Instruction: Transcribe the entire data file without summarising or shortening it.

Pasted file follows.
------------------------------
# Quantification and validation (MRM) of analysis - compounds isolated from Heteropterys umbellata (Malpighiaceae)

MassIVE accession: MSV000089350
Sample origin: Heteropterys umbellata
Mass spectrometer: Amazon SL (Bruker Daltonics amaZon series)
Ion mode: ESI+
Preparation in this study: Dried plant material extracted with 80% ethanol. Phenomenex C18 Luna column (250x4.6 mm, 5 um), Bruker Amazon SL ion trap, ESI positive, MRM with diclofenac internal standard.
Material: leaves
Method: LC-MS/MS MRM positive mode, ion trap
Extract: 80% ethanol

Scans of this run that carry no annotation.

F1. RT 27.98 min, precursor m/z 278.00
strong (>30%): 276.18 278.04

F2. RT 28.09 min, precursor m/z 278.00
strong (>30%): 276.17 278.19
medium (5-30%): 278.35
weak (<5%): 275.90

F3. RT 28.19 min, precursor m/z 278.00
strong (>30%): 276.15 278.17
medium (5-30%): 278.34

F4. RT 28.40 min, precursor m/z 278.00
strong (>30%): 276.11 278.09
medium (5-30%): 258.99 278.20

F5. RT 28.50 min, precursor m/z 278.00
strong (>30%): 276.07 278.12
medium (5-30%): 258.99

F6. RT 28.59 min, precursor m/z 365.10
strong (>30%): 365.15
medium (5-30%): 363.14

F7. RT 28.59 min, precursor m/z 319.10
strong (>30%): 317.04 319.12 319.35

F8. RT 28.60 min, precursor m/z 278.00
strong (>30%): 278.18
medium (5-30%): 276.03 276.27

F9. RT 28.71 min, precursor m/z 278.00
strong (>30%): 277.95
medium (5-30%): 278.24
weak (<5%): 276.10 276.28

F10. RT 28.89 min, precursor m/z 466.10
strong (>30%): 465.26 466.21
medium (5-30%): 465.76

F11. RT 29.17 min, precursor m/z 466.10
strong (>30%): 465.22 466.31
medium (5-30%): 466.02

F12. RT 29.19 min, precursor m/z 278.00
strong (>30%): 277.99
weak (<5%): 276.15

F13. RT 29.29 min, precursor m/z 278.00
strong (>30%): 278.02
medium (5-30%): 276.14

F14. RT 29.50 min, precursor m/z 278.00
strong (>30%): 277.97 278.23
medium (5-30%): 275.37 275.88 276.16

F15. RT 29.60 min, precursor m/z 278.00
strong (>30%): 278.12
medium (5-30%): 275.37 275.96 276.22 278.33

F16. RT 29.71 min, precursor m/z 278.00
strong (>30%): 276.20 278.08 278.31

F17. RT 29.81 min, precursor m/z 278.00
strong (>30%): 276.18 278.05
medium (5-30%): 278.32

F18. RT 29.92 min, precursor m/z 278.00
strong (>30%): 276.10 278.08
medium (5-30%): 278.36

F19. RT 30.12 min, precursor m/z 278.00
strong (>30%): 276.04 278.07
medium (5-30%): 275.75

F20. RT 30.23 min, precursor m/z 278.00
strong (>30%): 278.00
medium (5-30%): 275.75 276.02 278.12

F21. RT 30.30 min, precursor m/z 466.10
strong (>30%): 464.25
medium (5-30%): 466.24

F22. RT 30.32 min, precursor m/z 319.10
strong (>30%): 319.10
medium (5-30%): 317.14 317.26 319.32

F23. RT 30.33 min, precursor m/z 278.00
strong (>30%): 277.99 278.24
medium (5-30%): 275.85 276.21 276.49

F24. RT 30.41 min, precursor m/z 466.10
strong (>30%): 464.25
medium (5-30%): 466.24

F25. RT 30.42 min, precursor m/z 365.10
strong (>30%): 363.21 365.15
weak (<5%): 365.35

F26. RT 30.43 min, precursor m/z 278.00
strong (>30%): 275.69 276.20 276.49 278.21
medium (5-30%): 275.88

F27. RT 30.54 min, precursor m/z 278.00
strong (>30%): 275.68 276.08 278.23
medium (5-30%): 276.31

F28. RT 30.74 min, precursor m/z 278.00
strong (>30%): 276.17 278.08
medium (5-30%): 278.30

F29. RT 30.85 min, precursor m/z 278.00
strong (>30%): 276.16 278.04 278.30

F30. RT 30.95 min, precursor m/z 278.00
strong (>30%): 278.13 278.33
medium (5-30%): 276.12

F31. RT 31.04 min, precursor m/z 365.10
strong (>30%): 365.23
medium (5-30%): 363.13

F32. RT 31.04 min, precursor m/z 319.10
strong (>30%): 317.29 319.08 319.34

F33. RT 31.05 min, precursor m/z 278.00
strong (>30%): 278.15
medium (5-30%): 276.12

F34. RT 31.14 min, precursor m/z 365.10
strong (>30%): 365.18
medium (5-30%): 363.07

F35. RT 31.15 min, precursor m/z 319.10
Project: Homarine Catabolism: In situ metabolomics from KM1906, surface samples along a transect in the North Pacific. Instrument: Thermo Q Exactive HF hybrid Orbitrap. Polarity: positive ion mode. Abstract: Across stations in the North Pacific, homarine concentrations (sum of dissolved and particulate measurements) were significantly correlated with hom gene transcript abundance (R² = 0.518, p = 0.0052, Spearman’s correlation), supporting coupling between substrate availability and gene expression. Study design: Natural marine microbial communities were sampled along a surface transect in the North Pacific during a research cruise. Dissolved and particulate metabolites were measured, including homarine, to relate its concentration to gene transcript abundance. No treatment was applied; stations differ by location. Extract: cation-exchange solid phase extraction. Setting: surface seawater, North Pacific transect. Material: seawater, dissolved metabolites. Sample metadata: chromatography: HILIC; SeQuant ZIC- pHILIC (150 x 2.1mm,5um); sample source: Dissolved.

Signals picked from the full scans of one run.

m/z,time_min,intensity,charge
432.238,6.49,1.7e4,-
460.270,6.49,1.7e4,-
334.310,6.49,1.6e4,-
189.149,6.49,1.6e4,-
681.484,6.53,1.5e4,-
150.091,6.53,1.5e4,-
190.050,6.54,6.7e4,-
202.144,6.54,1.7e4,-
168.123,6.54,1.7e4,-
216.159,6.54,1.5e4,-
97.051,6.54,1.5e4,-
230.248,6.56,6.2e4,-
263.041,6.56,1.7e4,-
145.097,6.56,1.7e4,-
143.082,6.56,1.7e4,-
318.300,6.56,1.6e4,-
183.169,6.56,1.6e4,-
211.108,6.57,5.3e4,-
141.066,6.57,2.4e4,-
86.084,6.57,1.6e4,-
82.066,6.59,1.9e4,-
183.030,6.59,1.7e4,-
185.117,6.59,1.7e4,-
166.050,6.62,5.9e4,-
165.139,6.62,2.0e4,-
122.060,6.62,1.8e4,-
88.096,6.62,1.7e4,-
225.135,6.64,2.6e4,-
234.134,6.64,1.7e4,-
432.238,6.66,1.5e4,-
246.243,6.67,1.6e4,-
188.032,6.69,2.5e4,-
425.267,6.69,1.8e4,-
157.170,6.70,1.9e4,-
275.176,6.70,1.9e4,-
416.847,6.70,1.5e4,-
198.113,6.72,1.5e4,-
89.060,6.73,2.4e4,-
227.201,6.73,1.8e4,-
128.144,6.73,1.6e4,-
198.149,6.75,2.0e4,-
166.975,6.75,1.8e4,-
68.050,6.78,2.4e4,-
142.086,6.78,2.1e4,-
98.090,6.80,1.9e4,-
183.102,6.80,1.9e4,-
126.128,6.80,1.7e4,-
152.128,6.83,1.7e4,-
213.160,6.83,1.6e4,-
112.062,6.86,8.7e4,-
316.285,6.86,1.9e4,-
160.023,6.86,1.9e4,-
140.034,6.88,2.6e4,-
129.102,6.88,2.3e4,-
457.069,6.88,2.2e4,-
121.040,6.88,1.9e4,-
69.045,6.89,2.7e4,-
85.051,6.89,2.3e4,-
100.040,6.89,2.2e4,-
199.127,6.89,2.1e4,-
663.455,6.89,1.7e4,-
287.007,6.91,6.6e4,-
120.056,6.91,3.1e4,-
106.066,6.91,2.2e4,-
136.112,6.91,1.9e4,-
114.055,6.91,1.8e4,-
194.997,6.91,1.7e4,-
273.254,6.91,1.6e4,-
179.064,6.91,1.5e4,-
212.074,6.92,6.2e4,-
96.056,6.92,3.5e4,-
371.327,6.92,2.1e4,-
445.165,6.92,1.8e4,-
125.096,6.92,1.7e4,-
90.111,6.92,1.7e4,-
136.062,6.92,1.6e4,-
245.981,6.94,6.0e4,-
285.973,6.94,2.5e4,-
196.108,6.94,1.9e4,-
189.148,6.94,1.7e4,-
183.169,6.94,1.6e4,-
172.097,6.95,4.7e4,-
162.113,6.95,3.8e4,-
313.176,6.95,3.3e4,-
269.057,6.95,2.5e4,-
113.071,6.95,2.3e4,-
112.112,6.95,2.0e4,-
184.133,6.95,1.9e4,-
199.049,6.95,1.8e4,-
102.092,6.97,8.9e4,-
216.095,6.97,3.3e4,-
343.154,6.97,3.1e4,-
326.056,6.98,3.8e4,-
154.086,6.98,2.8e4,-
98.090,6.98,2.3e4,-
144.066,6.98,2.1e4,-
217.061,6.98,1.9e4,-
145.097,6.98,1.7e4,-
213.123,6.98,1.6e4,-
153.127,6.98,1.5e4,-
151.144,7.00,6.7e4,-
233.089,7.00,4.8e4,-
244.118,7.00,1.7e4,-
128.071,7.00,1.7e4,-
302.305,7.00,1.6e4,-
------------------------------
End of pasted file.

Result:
# Quantification and validation (MRM) of analysis - compounds isolated from Heteropterys umbellata (Malpighiaceae)

MassIVE accession: MSV000089350
Sample origin: Heteropterys umbellata
Mass spectrometer: Amazon SL (Bruker Daltonics amaZon series)
Ion mode: ESI+
Preparation in this study: Dried plant material extracted with 80% ethanol. Phenomenex C18 Luna column (250x4.6 mm, 5 um), Bruker Amazon SL ion trap, ESI positive, MRM with diclofenac internal standard.
Material: leaves
Method: LC-MS/MS MRM positive mode, ion trap
Extract: 80% ethanol

Scans of this run that carry no annotation.

F1. RT 27.98 min, precursor m/z 278.00
strong (>30%): 276.18 278.04

F2. RT 28.09 min, precursor m/z 278.00
strong (>30%): 276.17 278.19
medium (5-30%): 278.35
weak (<5%): 275.90

F3. RT 28.19 min, precursor m/z 278.00
strong (>30%): 276.15 278.17
medium (5-30%): 278.34

F4. RT 28.40 min, precursor m/z 278.00
strong (>30%): 276.11 278.09
medium (5-30%): 258.99 278.20

F5. RT 28.50 min, precursor m/z 278.00
strong (>30%): 276.07 278.12
medium (5-30%): 258.99

F6. RT 28.59 min, precursor m/z 365.10
strong (>30%): 365.15
medium (5-30%): 363.14

F7. RT 28.59 min, precursor m/z 319.10
strong (>30%): 317.04 319.12 319.35

F8. RT 28.60 min, precursor m/z 278.00
strong (>30%): 278.18
medium (5-30%): 276.03 276.27

F9. RT 28.71 min, precursor m/z 278.00
strong (>30%): 277.95
medium (5-30%): 278.24
weak (<5%): 276.10 276.28

F10. RT 28.89 min, precursor m/z 466.10
strong (>30%): 465.26 466.21
medium (5-30%): 465.76

F11. RT 29.17 min, precursor m/z 466.10
strong (>30%): 465.22 466.31
medium (5-30%): 466.02

F12. RT 29.19 min, precursor m/z 278.00
strong (>30%): 277.99
weak (<5%): 276.15

F13. RT 29.29 min, precursor m/z 278.00
strong (>30%): 278.02
medium (5-30%): 276.14

F14. RT 29.50 min, precursor m/z 278.00
strong (>30%): 277.97 278.23
medium (5-30%): 275.37 275.88 276.16

F15. RT 29.60 min, precursor m/z 278.00
strong (>30%): 278.12
medium (5-30%): 275.37 275.96 276.22 278.33

F16. RT 29.71 min, precursor m/z 278.00
strong (>30%): 276.20 278.08 278.31

F17. RT 29.81 min, precursor m/z 278.00
strong (>30%): 276.18 278.05
medium (5-30%): 278.32

F18. RT 29.92 min, precursor m/z 278.00
strong (>30%): 276.10 278.08
medium (5-30%): 278.36

F19. RT 30.12 min, precursor m/z 278.00
strong (>30%): 276.04 278.07
medium (5-30%): 275.75

F20. RT 30.23 min, precursor m/z 278.00
strong (>30%): 278.00
medium (5-30%): 275.75 276.02 278.12

F21. RT 30.30 min, precursor m/z 466.10
strong (>30%): 464.25
medium (5-30%): 466.24

F22. RT 30.32 min, precursor m/z 319.10
strong (>30%): 319.10
medium (5-30%): 317.14 317.26 319.32

F23. RT 30.33 min, precursor m/z 278.00
strong (>30%): 277.99 278.24
medium (5-30%): 275.85 276.21 276.49

F24. RT 30.41 min, precursor m/z 466.10
strong (>30%): 464.25
medium (5-30%): 466.24

F25. RT 30.42 min, precursor m/z 365.10
strong (>30%): 363.21 365.15
weak (<5%): 365.35

F26. RT 30.43 min, precursor m/z 278.00
strong (>30%): 275.69 276.20 276.49 278.21
medium (5-30%): 275.88

F27. RT 30.54 min, precursor m/z 278.00
strong (>30%): 275.68 276.08 278.23
medium (5-30%): 276.31

F28. RT 30.74 min, precursor m/z 278.00
strong (>30%): 276.17 278.08
medium (5-30%): 278.30

F29. RT 30.85 min, precursor m/z 278.00
strong (>30%): 276.16 278.04 278.30

F30. RT 30.95 min, precursor m/z 278.00
strong (>30%): 278.13 278.33
medium (5-30%): 276.12

F31. RT 31.04 min, precursor m/z 365.10
strong (>30%): 365.23
medium (5-30%): 363.13

F32. RT 31.04 min, precursor m/z 319.10
strong (>30%): 317.29 319.08 319.34

F33. RT 31.05 min, precursor m/z 278.00
strong (>30%): 278.15
medium (5-30%): 276.12

F34. RT 31.14 min, precursor m/z 365.10
strong (>30%): 365.18
medium (5-30%): 363.07

F35. RT 31.15 min, precursor m/z 319.10
Project: Homarine Catabolism: In situ metabolomics from KM1906, surface samples along a transect in the North Pacific. Instrument: Thermo Q Exactive HF hybrid Orbitrap. Polarity: positive ion mode. Abstract: Across stations in the North Pacific, homarine concentrations (sum of dissolved and particulate measurements) were significantly correlated with hom gene transcript abundance (R² = 0.518, p = 0.0052, Spearman’s correlation), supporting coupling between substrate availability and gene expression. Study design: Natural marine microbial communities were sampled along a surface transect in the North Pacific during a research cruise. Dissolved and particulate metabolites were measured, including homarine, to relate its concentration to gene transcript abundance. No treatment was applied; stations differ by location. Extract: cation-exchange solid phase extraction. Setting: surface seawater, North Pacific transect. Material: seawater, dissolved metabolites. Sample metadata: chromatography: HILIC; SeQuant ZIC- pHILIC (150 x 2.1mm,5um); sample source: Dissolved.

Signals picked from the full scans of one run.

m/z,time_min,intensity,charge
432.238,6.49,1.7e4,-
460.270,6.49,1.7e4,-
334.310,6.49,1.6e4,-
189.149,6.49,1.6e4,-
681.484,6.53,1.5e4,-
150.091,6.53,1.5e4,-
190.050,6.54,6.7e4,-
202.144,6.54,1.7e4,-
168.123,6.54,1.7e4,-
216.159,6.54,1.5e4,-
97.051,6.54,1.5e4,-
230.248,6.56,6.2e4,-
263.041,6.56,1.7e4,-
145.097,6.56,1.7e4,-
143.082,6.56,1.7e4,-
318.300,6.56,1.6e4,-
183.169,6.56,1.6e4,-
211.108,6.57,5.3e4,-
141.066,6.57,2.4e4,-
86.084,6.57,1.6e4,-
82.066,6.59,1.9e4,-
183.030,6.59,1.7e4,-
185.117,6.59,1.7e4,-
166.050,6.62,5.9e4,-
165.139,6.62,2.0e4,-
122.060,6.62,1.8e4,-
88.096,6.62,1.7e4,-
225.135,6.64,2.6e4,-
234.134,6.64,1.7e4,-
432.238,6.66,1.5e4,-
246.243,6.67,1.6e4,-
188.032,6.69,2.5e4,-
425.267,6.69,1.8e4,-
157.170,6.70,1.9e4,-
275.176,6.70,1.9e4,-
416.847,6.70,1.5e4,-
198.113,6.72,1.5e4,-
89.060,6.73,2.4e4,-
227.201,6.73,1.8e4,-
128.144,6.73,1.6e4,-
198.149,6.75,2.0e4,-
166.975,6.75,1.8e4,-
68.050,6.78,2.4e4,-
142.086,6.78,2.1e4,-
98.090,6.80,1.9e4,-
183.102,6.80,1.9e4,-
126.128,6.80,1.7e4,-
152.128,6.83,1.7e4,-
213.160,6.83,1.6e4,-
112.062,6.86,8.7e4,-
316.285,6.86,1.9e4,-
160.023,6.86,1.9e4,-
140.034,6.88,2.6e4,-
129.102,6.88,2.3e4,-
457.069,6.88,2.2e4,-
121.040,6.88,1.9e4,-
69.045,6.89,2.7e4,-
85.051,6.89,2.3e4,-
100.040,6.89,2.2e4,-
199.127,6.89,2.1e4,-
663.455,6.89,1.7e4,-
287.007,6.91,6.6e4,-
120.056,6.91,3.1e4,-
106.066,6.91,2.2e4,-
136.112,6.91,1.9e4,-
114.055,6.91,1.8e4,-
194.997,6.91,1.7e4,-
273.254,6.91,1.6e4,-
179.064,6.91,1.5e4,-
212.074,6.92,6.2e4,-
96.056,6.92,3.5e4,-
371.327,6.92,2.1e4,-
445.165,6.92,1.8e4,-
125.096,6.92,1.7e4,-
90.111,6.92,1.7e4,-
136.062,6.92,1.6e4,-
245.981,6.94,6.0e4,-
285.973,6.94,2.5e4,-
196.108,6.94,1.9e4,-
189.148,6.94,1.7e4,-
183.169,6.94,1.6e4,-
172.097,6.95,4.7e4,-
162.113,6.95,3.8e4,-
313.176,6.95,3.3e4,-
269.057,6.95,2.5e4,-
113.071,6.95,2.3e4,-
112.112,6.95,2.0e4,-
184.133,6.95,1.9e4,-
199.049,6.95,1.8e4,-
102.092,6.97,8.9e4,-
216.095,6.97,3.3e4,-
343.154,6.97,3.1e4,-
326.056,6.98,3.8e4,-
154.086,6.98,2.8e4,-
98.090,6.98,2.3e4,-
144.066,6.98,2.1e4,-
217.061,6.98,1.9e4,-
145.097,6.98,1.7e4,-
213.123,6.98,1.6e4,-
153.127,6.98,1.5e4,-
151.144,7.00,6.7e4,-
233.089,7.00,4.8e4,-
244.118,7.00,1.7e4,-
128.071,7.00,1.7e4,-
302.305,7.00,1.6e4,-